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5 major signs of FAKE social media influence (the dark side of influencer marketing) | #ChiaExplains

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Influencer marketing is a lucrative business, especially with brands reporting a 6.5X return for every $1 invested… but this only happens if you work with the right social media influencers and don’t waste your budget on FAKE influence (it happens). This week’s #ChiaExplains covers the 5 major warning signs of fake social media influence — make sure you run down this checklist before you begin working with any so-called social media influencer.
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#ChiaExplains is brought to you by BRAND24 — a powerful media monitoring tool loved by top brands, digital marketing agencies and media creatives around the world.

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#ChiaExplains the dark side of influencer marketing — including 5 major warning signs that you could be dealing with a fake social media marketing influencer.

00:25 How common is it for social media influencers to buy followers and engagement?
01:11 Is it really so bad to buy followers and social media engagement? Who is it hurting?
02:02 Groundbreaking court case makes it illegal to buy and sell followers and likes – Devumi is forced to shut down
02:58 5 major warning signs to help you identify FAKE social media influence
03:10 1st sign of FAKE social media influence: engagement rates that are way out of proportion to their number of followers — see the Golden Ratio.
03:38 2nd sign of FAKE social media influence: sudden, overnight growth
04:06 3rd sign of FAKE social media influence: very generic comments on their content
04:27 4th sign of FAKE social media influence: followers that don’t seem to really exist
04:45 5th sign of FAKE social media influence: a suspiciously high number of followers… even though you’ve never heard of them before…
05:09 Check for these 5 majors signs of FAKE social media influence before you decide to collaborate with any social media marketing influencer

Creator + host: Chia-Luen Lee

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Hey, it’s Chia from Brand24 and today I want to talk about influencer marketing and how to spot fake social media influencers. But first — just how common is it to buy followers and fake influence? More common than we might think.

The New York Times wrote about this in their article “The Follower Factory” where many iconic celebrities and influencers were exposed for buying followers from companies like Devumi. Devumi is a company that specializes in selling social media followers, and not only. For just a few cents, you could buy views on YouTube, plays on Soundcloud, skill endorsements on LinkedIn and, of course, social media followers and engagement. Before they shut down in August, Devumi had been providing services to a lot of high profile clients, including actors, supermodels, athletes and social media influencers. In some cases, these were direct clients – and in other cases, they were purchased through their agents, employees, or friends and family.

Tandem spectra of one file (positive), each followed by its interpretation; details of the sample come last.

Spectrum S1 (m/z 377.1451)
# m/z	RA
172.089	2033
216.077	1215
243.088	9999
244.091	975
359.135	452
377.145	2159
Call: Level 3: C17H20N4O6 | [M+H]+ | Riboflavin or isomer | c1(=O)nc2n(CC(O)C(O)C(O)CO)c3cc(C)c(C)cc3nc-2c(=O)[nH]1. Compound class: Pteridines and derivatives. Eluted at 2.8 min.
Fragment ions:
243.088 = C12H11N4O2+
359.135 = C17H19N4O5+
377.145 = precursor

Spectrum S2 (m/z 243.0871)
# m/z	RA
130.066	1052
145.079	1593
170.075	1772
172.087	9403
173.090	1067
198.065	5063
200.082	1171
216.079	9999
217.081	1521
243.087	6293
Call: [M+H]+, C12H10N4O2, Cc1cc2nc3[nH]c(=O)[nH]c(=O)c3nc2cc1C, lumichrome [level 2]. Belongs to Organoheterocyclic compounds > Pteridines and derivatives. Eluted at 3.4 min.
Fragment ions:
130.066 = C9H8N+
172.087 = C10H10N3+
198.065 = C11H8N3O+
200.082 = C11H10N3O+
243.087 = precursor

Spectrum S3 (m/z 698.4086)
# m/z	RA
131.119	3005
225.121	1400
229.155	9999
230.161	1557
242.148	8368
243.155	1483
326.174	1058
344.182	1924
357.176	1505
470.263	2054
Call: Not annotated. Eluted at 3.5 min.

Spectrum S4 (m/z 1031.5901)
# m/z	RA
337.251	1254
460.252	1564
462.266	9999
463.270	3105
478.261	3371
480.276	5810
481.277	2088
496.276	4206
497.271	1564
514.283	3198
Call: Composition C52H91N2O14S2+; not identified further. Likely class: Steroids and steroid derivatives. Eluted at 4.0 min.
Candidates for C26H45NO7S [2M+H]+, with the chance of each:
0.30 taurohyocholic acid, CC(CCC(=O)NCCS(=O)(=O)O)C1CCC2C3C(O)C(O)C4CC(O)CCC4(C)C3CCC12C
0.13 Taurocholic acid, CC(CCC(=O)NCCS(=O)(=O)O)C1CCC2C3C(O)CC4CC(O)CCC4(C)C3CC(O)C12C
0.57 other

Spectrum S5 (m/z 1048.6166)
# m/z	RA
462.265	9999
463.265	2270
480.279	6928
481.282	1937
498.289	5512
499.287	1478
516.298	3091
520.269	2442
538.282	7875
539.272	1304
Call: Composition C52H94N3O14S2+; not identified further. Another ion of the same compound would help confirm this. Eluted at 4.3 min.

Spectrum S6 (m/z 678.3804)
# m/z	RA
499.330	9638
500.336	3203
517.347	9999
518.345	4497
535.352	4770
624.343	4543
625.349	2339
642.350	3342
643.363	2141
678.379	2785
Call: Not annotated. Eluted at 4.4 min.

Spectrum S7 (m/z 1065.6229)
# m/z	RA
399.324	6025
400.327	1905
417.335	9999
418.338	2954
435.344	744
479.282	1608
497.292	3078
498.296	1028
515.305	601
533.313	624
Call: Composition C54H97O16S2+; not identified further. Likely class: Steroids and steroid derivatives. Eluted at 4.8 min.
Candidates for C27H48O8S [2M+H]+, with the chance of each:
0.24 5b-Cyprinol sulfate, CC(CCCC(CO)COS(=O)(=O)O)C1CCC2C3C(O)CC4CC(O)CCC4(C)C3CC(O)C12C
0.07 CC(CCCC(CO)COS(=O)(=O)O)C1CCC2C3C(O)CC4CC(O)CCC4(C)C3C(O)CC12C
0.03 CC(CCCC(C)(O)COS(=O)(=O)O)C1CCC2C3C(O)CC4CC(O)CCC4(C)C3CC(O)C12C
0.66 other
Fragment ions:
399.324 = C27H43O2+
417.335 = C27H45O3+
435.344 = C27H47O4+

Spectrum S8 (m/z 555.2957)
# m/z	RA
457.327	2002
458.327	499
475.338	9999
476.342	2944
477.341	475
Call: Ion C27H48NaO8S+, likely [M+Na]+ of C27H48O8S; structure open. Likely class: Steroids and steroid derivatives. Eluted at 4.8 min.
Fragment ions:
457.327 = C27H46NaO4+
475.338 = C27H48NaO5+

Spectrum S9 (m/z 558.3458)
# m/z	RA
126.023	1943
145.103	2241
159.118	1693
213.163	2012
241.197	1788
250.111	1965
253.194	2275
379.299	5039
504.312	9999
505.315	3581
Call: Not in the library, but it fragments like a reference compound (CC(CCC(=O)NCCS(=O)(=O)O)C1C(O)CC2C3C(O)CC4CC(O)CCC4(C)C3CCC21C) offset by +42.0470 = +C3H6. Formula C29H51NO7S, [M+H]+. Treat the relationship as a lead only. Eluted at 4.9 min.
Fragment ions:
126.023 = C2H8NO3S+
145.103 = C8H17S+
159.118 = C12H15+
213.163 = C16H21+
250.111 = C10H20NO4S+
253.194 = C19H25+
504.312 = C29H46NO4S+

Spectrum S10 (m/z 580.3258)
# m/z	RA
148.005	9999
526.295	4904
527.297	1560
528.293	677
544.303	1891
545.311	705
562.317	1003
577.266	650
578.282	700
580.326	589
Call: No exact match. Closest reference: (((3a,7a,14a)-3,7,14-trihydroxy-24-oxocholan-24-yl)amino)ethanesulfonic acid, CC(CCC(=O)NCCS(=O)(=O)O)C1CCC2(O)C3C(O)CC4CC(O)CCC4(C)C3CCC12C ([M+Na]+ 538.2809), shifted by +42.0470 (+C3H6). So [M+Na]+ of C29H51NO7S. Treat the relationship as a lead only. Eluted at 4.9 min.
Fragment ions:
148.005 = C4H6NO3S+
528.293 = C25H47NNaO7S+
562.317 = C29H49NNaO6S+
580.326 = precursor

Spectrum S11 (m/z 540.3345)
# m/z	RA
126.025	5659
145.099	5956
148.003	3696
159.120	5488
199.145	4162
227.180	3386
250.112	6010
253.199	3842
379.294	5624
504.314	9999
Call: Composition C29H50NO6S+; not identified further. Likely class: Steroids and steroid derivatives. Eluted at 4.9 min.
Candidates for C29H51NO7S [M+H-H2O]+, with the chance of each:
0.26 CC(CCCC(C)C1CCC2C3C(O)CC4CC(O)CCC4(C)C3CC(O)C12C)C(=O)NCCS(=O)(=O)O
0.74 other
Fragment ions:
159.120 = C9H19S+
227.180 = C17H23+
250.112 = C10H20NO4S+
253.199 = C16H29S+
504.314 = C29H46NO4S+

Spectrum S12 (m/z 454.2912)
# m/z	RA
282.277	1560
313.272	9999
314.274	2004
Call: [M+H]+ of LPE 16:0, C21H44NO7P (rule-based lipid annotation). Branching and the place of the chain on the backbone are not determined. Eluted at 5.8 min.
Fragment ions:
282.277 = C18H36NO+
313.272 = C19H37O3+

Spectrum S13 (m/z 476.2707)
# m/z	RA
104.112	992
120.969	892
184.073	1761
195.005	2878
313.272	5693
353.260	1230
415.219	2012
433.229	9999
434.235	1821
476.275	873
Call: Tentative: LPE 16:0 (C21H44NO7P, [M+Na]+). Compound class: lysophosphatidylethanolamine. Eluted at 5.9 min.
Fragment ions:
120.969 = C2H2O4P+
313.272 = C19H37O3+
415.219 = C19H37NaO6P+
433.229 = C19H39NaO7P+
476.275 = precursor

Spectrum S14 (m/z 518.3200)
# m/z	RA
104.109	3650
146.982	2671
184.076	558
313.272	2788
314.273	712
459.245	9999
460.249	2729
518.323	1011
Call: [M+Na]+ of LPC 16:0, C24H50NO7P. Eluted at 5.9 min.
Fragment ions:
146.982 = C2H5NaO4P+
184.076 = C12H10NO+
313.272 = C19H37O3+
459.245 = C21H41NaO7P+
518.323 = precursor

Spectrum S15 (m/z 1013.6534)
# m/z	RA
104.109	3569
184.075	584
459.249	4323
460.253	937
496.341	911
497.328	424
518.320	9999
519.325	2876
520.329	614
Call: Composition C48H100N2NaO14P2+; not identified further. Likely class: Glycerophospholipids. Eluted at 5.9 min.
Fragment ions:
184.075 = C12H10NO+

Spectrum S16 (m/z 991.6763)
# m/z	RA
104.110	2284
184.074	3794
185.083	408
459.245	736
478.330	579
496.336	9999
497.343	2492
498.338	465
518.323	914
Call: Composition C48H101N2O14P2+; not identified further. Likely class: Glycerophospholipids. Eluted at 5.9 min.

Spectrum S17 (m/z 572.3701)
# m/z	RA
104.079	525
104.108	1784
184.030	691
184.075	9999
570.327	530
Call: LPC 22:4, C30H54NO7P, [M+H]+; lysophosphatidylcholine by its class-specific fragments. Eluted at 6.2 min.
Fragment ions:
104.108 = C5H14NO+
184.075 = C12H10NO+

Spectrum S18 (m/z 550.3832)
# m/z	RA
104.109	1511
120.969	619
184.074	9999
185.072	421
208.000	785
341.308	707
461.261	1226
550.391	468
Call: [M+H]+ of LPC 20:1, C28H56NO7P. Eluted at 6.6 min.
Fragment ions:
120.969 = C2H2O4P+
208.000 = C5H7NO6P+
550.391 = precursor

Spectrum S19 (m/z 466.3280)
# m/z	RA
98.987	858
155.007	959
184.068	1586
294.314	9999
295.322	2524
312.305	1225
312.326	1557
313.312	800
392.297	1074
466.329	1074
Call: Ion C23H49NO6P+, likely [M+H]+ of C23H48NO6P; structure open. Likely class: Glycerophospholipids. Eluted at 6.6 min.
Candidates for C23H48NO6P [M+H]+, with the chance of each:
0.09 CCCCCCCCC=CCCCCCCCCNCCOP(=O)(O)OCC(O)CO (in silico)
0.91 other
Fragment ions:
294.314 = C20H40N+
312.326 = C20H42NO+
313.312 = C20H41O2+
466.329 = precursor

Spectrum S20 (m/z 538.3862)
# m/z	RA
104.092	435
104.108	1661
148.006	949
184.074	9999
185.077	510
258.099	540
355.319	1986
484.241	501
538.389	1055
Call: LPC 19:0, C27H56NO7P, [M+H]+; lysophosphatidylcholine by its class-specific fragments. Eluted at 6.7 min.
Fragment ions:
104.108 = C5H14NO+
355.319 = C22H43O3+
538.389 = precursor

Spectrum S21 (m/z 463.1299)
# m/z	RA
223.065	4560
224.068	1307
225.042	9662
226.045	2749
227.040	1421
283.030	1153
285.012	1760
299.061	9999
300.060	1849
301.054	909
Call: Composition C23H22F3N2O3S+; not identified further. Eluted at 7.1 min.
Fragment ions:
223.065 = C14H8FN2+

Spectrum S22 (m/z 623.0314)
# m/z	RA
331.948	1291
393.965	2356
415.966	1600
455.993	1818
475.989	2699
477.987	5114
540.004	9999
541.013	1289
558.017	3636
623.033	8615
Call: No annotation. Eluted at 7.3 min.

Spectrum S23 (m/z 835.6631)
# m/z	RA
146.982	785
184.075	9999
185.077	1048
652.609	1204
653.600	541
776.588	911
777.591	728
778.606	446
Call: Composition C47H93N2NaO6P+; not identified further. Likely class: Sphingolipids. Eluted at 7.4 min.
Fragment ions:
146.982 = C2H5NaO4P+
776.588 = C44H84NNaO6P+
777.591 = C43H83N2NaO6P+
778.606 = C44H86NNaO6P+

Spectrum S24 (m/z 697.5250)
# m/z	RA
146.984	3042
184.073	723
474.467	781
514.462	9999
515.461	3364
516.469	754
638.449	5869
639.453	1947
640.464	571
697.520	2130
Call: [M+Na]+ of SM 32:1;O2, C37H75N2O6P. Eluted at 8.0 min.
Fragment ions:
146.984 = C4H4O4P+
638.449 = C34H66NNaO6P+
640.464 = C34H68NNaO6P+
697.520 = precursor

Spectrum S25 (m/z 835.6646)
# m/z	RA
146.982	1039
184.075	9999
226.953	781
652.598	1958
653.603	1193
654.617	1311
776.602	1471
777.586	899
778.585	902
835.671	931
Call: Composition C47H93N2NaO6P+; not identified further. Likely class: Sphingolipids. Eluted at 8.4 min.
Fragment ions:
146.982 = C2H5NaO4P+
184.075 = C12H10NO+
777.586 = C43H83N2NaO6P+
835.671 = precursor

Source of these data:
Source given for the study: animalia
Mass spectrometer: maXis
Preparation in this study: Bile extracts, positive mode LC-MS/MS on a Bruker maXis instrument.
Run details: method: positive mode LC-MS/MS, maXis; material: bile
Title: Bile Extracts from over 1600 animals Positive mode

It might not seem like such a big deal: like, apart from being a little embarrassing, is it really that bad to buy followers, especially if nobody’s getting hurt? Well, actually, buying followers and engagement can cause a lot of damage.

For starters, influencer marketing depends on brands being able to correctly identify the right influencers to work with – and they usually pay pretty well for these collaborations, so businesses stand to lose a lot of money from working with people who are not nearly as influential as they had thought.

And then — there’s also the case of stolen identity. When companies like Devumi sell followers, they’re often selling interactions from fake accounts, based on the identities of real people – including minors. And once these fake accounts are sold, they can be used to promote Anything on the Internet, even pornographic sites or very extreme political views.

This is why, in a recent groundbreaking court case, buying and selling followers and likes was ruled illegal in the US, making it virtually impossible for companies like Devumi to operate. They were actually forced to shut down in August due to the massive negative publicity they received from the expose in the New York Times… but not before first generating around 15 million dollars in revenue from selling fake followers & social media engagement – apparently, the services that they offered were very high in demand… making it all the more important for brands and companies to be able to identify real influencers who have really engaged followers – instead of a bunch of bots.

In the last video, we talked about how to find the right social…

… full details inside the vid!

Comments

Your Productions Now says:

What would your best advice for a new video production company attempting to connect the world with our amazing services?

Jakob Bourne says:

Running them through auditing platforms such as influencer auditor can work as well in determining legitimacy with your influencers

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